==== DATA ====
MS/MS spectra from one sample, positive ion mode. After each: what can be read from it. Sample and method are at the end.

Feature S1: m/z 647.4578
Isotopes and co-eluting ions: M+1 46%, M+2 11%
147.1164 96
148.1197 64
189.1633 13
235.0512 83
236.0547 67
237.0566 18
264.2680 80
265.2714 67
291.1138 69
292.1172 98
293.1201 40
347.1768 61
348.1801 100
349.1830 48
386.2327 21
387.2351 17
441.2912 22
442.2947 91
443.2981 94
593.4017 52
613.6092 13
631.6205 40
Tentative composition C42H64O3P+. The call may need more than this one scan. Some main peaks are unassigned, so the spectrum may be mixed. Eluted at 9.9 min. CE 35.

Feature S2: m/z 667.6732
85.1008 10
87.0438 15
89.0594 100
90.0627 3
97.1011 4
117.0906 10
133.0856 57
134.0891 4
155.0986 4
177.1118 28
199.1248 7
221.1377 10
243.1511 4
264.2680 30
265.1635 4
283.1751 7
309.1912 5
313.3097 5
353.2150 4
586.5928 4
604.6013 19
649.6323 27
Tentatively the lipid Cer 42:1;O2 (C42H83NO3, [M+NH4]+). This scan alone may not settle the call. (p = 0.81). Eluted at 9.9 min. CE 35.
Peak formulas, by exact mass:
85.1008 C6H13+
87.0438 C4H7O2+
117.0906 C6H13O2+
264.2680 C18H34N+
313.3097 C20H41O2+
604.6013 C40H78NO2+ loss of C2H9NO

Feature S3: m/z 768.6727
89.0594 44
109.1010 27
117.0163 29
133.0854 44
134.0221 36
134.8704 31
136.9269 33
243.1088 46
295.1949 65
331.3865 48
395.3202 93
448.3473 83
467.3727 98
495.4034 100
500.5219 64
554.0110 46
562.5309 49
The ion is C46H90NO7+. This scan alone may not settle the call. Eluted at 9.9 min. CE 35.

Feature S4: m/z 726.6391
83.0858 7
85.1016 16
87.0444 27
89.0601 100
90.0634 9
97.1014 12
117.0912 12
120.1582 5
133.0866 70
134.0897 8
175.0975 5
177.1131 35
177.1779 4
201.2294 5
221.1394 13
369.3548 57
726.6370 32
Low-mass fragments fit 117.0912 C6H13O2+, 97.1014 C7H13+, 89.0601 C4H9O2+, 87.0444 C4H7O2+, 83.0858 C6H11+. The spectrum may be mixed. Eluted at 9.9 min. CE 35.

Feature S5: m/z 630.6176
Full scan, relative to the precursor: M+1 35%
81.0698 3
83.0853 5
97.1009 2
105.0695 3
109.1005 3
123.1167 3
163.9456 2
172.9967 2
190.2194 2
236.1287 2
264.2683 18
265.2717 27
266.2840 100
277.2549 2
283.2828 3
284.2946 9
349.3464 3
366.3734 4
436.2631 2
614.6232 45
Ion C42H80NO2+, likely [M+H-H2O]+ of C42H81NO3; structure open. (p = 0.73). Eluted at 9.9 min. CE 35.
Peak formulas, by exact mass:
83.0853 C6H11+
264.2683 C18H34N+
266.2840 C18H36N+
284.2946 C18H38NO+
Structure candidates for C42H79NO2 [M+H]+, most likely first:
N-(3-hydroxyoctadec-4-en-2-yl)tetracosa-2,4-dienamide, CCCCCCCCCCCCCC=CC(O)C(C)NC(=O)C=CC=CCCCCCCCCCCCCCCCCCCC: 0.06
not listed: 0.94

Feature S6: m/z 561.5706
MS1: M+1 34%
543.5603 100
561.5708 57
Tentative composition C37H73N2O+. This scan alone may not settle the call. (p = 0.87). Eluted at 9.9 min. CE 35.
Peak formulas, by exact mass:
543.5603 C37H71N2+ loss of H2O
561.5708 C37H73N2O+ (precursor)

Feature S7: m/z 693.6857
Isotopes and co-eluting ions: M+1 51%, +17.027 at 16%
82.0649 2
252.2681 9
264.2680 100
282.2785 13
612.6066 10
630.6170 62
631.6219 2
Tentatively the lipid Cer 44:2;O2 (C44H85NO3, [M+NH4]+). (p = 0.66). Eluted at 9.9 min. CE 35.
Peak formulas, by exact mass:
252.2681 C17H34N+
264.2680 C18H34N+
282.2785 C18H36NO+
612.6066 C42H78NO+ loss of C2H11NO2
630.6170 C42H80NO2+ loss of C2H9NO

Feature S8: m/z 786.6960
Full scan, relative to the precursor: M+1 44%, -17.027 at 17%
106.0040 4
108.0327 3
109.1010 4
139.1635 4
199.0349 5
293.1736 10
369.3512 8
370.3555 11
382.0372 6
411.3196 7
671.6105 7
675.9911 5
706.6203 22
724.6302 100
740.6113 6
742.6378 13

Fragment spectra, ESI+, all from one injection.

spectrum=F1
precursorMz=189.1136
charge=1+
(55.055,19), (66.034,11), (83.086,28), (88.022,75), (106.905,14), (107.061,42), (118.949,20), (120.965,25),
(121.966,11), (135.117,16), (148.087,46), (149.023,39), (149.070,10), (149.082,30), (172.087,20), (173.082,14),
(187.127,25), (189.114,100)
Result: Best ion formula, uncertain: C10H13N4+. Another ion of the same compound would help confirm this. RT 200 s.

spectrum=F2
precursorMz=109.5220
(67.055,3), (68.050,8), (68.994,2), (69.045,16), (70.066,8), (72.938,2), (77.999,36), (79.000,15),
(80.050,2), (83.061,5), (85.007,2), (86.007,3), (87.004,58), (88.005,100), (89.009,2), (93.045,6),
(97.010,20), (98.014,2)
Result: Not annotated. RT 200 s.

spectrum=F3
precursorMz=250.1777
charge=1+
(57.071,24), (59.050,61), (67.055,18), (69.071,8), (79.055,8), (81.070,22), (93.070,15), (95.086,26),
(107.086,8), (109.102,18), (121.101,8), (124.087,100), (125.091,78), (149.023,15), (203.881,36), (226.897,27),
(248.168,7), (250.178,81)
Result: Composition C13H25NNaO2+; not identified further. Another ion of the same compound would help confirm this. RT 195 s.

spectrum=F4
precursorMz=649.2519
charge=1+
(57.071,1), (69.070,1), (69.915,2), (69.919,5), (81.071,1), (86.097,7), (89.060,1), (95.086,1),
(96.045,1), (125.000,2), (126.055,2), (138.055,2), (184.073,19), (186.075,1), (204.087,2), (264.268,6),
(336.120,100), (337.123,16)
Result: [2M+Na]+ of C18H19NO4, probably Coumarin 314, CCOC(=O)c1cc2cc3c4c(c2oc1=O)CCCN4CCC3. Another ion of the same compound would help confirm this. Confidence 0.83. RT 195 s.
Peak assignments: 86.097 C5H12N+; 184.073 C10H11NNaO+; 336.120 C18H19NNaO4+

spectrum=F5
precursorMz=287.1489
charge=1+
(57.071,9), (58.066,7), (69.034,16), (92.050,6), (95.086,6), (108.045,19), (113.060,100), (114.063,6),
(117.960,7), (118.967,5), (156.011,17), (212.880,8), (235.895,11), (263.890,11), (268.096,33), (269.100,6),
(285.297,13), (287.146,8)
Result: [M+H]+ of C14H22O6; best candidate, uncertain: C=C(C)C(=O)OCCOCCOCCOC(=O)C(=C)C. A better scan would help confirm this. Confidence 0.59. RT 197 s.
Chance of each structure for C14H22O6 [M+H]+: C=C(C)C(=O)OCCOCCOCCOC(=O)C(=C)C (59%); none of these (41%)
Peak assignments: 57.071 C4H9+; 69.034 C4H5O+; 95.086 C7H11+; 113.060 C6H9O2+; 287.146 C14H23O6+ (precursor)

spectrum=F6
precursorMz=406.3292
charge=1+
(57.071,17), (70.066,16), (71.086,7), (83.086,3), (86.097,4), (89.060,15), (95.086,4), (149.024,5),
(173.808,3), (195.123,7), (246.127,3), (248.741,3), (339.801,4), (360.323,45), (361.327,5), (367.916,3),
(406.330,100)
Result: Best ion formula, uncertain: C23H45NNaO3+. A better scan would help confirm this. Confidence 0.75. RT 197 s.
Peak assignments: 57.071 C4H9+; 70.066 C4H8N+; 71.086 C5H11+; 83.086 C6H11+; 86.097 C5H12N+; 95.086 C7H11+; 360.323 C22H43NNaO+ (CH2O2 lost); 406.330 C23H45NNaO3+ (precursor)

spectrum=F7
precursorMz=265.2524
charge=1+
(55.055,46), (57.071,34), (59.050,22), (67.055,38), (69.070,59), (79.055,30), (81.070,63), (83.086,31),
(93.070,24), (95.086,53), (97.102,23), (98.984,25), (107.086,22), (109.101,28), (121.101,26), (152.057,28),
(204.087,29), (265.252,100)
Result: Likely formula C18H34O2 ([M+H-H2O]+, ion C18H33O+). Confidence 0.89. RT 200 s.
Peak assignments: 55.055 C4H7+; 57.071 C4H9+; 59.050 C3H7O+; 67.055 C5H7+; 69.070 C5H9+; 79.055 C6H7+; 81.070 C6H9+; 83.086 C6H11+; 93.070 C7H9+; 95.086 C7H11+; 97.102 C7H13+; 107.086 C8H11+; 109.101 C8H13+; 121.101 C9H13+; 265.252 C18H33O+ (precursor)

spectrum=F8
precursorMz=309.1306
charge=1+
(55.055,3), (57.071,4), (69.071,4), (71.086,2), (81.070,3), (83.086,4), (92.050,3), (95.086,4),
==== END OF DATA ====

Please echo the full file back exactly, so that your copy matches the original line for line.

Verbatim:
MS/MS spectra from one sample, positive ion mode. After each: what can be read from it. Sample and method are at the end.

Feature S1: m/z 647.4578
Isotopes and co-eluting ions: M+1 46%, M+2 11%
147.1164 96
148.1197 64
189.1633 13
235.0512 83
236.0547 67
237.0566 18
264.2680 80
265.2714 67
291.1138 69
292.1172 98
293.1201 40
347.1768 61
348.1801 100
349.1830 48
386.2327 21
387.2351 17
441.2912 22
442.2947 91
443.2981 94
593.4017 52
613.6092 13
631.6205 40
Tentative composition C42H64O3P+. The call may need more than this one scan. Some main peaks are unassigned, so the spectrum may be mixed. Eluted at 9.9 min. CE 35.

Feature S2: m/z 667.6732
85.1008 10
87.0438 15
89.0594 100
90.0627 3
97.1011 4
117.0906 10
133.0856 57
134.0891 4
155.0986 4
177.1118 28
199.1248 7
221.1377 10
243.1511 4
264.2680 30
265.1635 4
283.1751 7
309.1912 5
313.3097 5
353.2150 4
586.5928 4
604.6013 19
649.6323 27
Tentatively the lipid Cer 42:1;O2 (C42H83NO3, [M+NH4]+). This scan alone may not settle the call. (p = 0.81). Eluted at 9.9 min. CE 35.
Peak formulas, by exact mass:
85.1008 C6H13+
87.0438 C4H7O2+
117.0906 C6H13O2+
264.2680 C18H34N+
313.3097 C20H41O2+
604.6013 C40H78NO2+ loss of C2H9NO

Feature S3: m/z 768.6727
89.0594 44
109.1010 27
117.0163 29
133.0854 44
134.0221 36
134.8704 31
136.9269 33
243.1088 46
295.1949 65
331.3865 48
395.3202 93
448.3473 83
467.3727 98
495.4034 100
500.5219 64
554.0110 46
562.5309 49
The ion is C46H90NO7+. This scan alone may not settle the call. Eluted at 9.9 min. CE 35.

Feature S4: m/z 726.6391
83.0858 7
85.1016 16
87.0444 27
89.0601 100
90.0634 9
97.1014 12
117.0912 12
120.1582 5
133.0866 70
134.0897 8
175.0975 5
177.1131 35
177.1779 4
201.2294 5
221.1394 13
369.3548 57
726.6370 32
Low-mass fragments fit 117.0912 C6H13O2+, 97.1014 C7H13+, 89.0601 C4H9O2+, 87.0444 C4H7O2+, 83.0858 C6H11+. The spectrum may be mixed. Eluted at 9.9 min. CE 35.

Feature S5: m/z 630.6176
Full scan, relative to the precursor: M+1 35%
81.0698 3
83.0853 5
97.1009 2
105.0695 3
109.1005 3
123.1167 3
163.9456 2
172.9967 2
190.2194 2
236.1287 2
264.2683 18
265.2717 27
266.2840 100
277.2549 2
283.2828 3
284.2946 9
349.3464 3
366.3734 4
436.2631 2
614.6232 45
Ion C42H80NO2+, likely [M+H-H2O]+ of C42H81NO3; structure open. (p = 0.73). Eluted at 9.9 min. CE 35.
Peak formulas, by exact mass:
83.0853 C6H11+
264.2683 C18H34N+
266.2840 C18H36N+
284.2946 C18H38NO+
Structure candidates for C42H79NO2 [M+H]+, most likely first:
N-(3-hydroxyoctadec-4-en-2-yl)tetracosa-2,4-dienamide, CCCCCCCCCCCCCC=CC(O)C(C)NC(=O)C=CC=CCCCCCCCCCCCCCCCCCCC: 0.06
not listed: 0.94

Feature S6: m/z 561.5706
MS1: M+1 34%
543.5603 100
561.5708 57
Tentative composition C37H73N2O+. This scan alone may not settle the call. (p = 0.87). Eluted at 9.9 min. CE 35.
Peak formulas, by exact mass:
543.5603 C37H71N2+ loss of H2O
561.5708 C37H73N2O+ (precursor)

Feature S7: m/z 693.6857
Isotopes and co-eluting ions: M+1 51%, +17.027 at 16%
82.0649 2
252.2681 9
264.2680 100
282.2785 13
612.6066 10
630.6170 62
631.6219 2
Tentatively the lipid Cer 44:2;O2 (C44H85NO3, [M+NH4]+). (p = 0.66). Eluted at 9.9 min. CE 35.
Peak formulas, by exact mass:
252.2681 C17H34N+
264.2680 C18H34N+
282.2785 C18H36NO+
612.6066 C42H78NO+ loss of C2H11NO2
630.6170 C42H80NO2+ loss of C2H9NO

Feature S8: m/z 786.6960
Full scan, relative to the precursor: M+1 44%, -17.027 at 17%
106.0040 4
108.0327 3
109.1010 4
139.1635 4
199.0349 5
293.1736 10
369.3512 8
370.3555 11
382.0372 6
411.3196 7
671.6105 7
675.9911 5
706.6203 22
724.6302 100
740.6113 6
742.6378 13

Fragment spectra, ESI+, all from one injection.

spectrum=F1
precursorMz=189.1136
charge=1+
(55.055,19), (66.034,11), (83.086,28), (88.022,75), (106.905,14), (107.061,42), (118.949,20), (120.965,25),
(121.966,11), (135.117,16), (148.087,46), (149.023,39), (149.070,10), (149.082,30), (172.087,20), (173.082,14),
(187.127,25), (189.114,100)
Result: Best ion formula, uncertain: C10H13N4+. Another ion of the same compound would help confirm this. RT 200 s.

spectrum=F2
precursorMz=109.5220
(67.055,3), (68.050,8), (68.994,2), (69.045,16), (70.066,8), (72.938,2), (77.999,36), (79.000,15),
(80.050,2), (83.061,5), (85.007,2), (86.007,3), (87.004,58), (88.005,100), (89.009,2), (93.045,6),
(97.010,20), (98.014,2)
Result: Not annotated. RT 200 s.

spectrum=F3
precursorMz=250.1777
charge=1+
(57.071,24), (59.050,61), (67.055,18), (69.071,8), (79.055,8), (81.070,22), (93.070,15), (95.086,26),
(107.086,8), (109.102,18), (121.101,8), (124.087,100), (125.091,78), (149.023,15), (203.881,36), (226.897,27),
(248.168,7), (250.178,81)
Result: Composition C13H25NNaO2+; not identified further. Another ion of the same compound would help confirm this. RT 195 s.

spectrum=F4
precursorMz=649.2519
charge=1+
(57.071,1), (69.070,1), (69.915,2), (69.919,5), (81.071,1), (86.097,7), (89.060,1), (95.086,1),
(96.045,1), (125.000,2), (126.055,2), (138.055,2), (184.073,19), (186.075,1), (204.087,2), (264.268,6),
(336.120,100), (337.123,16)
Result: [2M+Na]+ of C18H19NO4, probably Coumarin 314, CCOC(=O)c1cc2cc3c4c(c2oc1=O)CCCN4CCC3. Another ion of the same compound would help confirm this. Confidence 0.83. RT 195 s.
Peak assignments: 86.097 C5H12N+; 184.073 C10H11NNaO+; 336.120 C18H19NNaO4+

spectrum=F5
precursorMz=287.1489
charge=1+
(57.071,9), (58.066,7), (69.034,16), (92.050,6), (95.086,6), (108.045,19), (113.060,100), (114.063,6),
(117.960,7), (118.967,5), (156.011,17), (212.880,8), (235.895,11), (263.890,11), (268.096,33), (269.100,6),
(285.297,13), (287.146,8)
Result: [M+H]+ of C14H22O6; best candidate, uncertain: C=C(C)C(=O)OCCOCCOCCOC(=O)C(=C)C. A better scan would help confirm this. Confidence 0.59. RT 197 s.
Chance of each structure for C14H22O6 [M+H]+: C=C(C)C(=O)OCCOCCOCCOC(=O)C(=C)C (59%); none of these (41%)
Peak assignments: 57.071 C4H9+; 69.034 C4H5O+; 95.086 C7H11+; 113.060 C6H9O2+; 287.146 C14H23O6+ (precursor)

spectrum=F6
precursorMz=406.3292
charge=1+
(57.071,17), (70.066,16), (71.086,7), (83.086,3), (86.097,4), (89.060,15), (95.086,4), (149.024,5),
(173.808,3), (195.123,7), (246.127,3), (248.741,3), (339.801,4), (360.323,45), (361.327,5), (367.916,3),
(406.330,100)
Result: Best ion formula, uncertain: C23H45NNaO3+. A better scan would help confirm this. Confidence 0.75. RT 197 s.
Peak assignments: 57.071 C4H9+; 70.066 C4H8N+; 71.086 C5H11+; 83.086 C6H11+; 86.097 C5H12N+; 95.086 C7H11+; 360.323 C22H43NNaO+ (CH2O2 lost); 406.330 C23H45NNaO3+ (precursor)

spectrum=F7
precursorMz=265.2524
charge=1+
(55.055,46), (57.071,34), (59.050,22), (67.055,38), (69.070,59), (79.055,30), (81.070,63), (83.086,31),
(93.070,24), (95.086,53), (97.102,23), (98.984,25), (107.086,22), (109.101,28), (121.101,26), (152.057,28),
(204.087,29), (265.252,100)
Result: Likely formula C18H34O2 ([M+H-H2O]+, ion C18H33O+). Confidence 0.89. RT 200 s.
Peak assignments: 55.055 C4H7+; 57.071 C4H9+; 59.050 C3H7O+; 67.055 C5H7+; 69.070 C5H9+; 79.055 C6H7+; 81.070 C6H9+; 83.086 C6H11+; 93.070 C7H9+; 95.086 C7H11+; 97.102 C7H13+; 107.086 C8H11+; 109.101 C8H13+; 121.101 C9H13+; 265.252 C18H33O+ (precursor)

spectrum=F8
precursorMz=309.1306
charge=1+
(55.055,3), (57.071,4), (69.071,4), (71.086,2), (81.070,3), (83.086,4), (92.050,3), (95.086,4),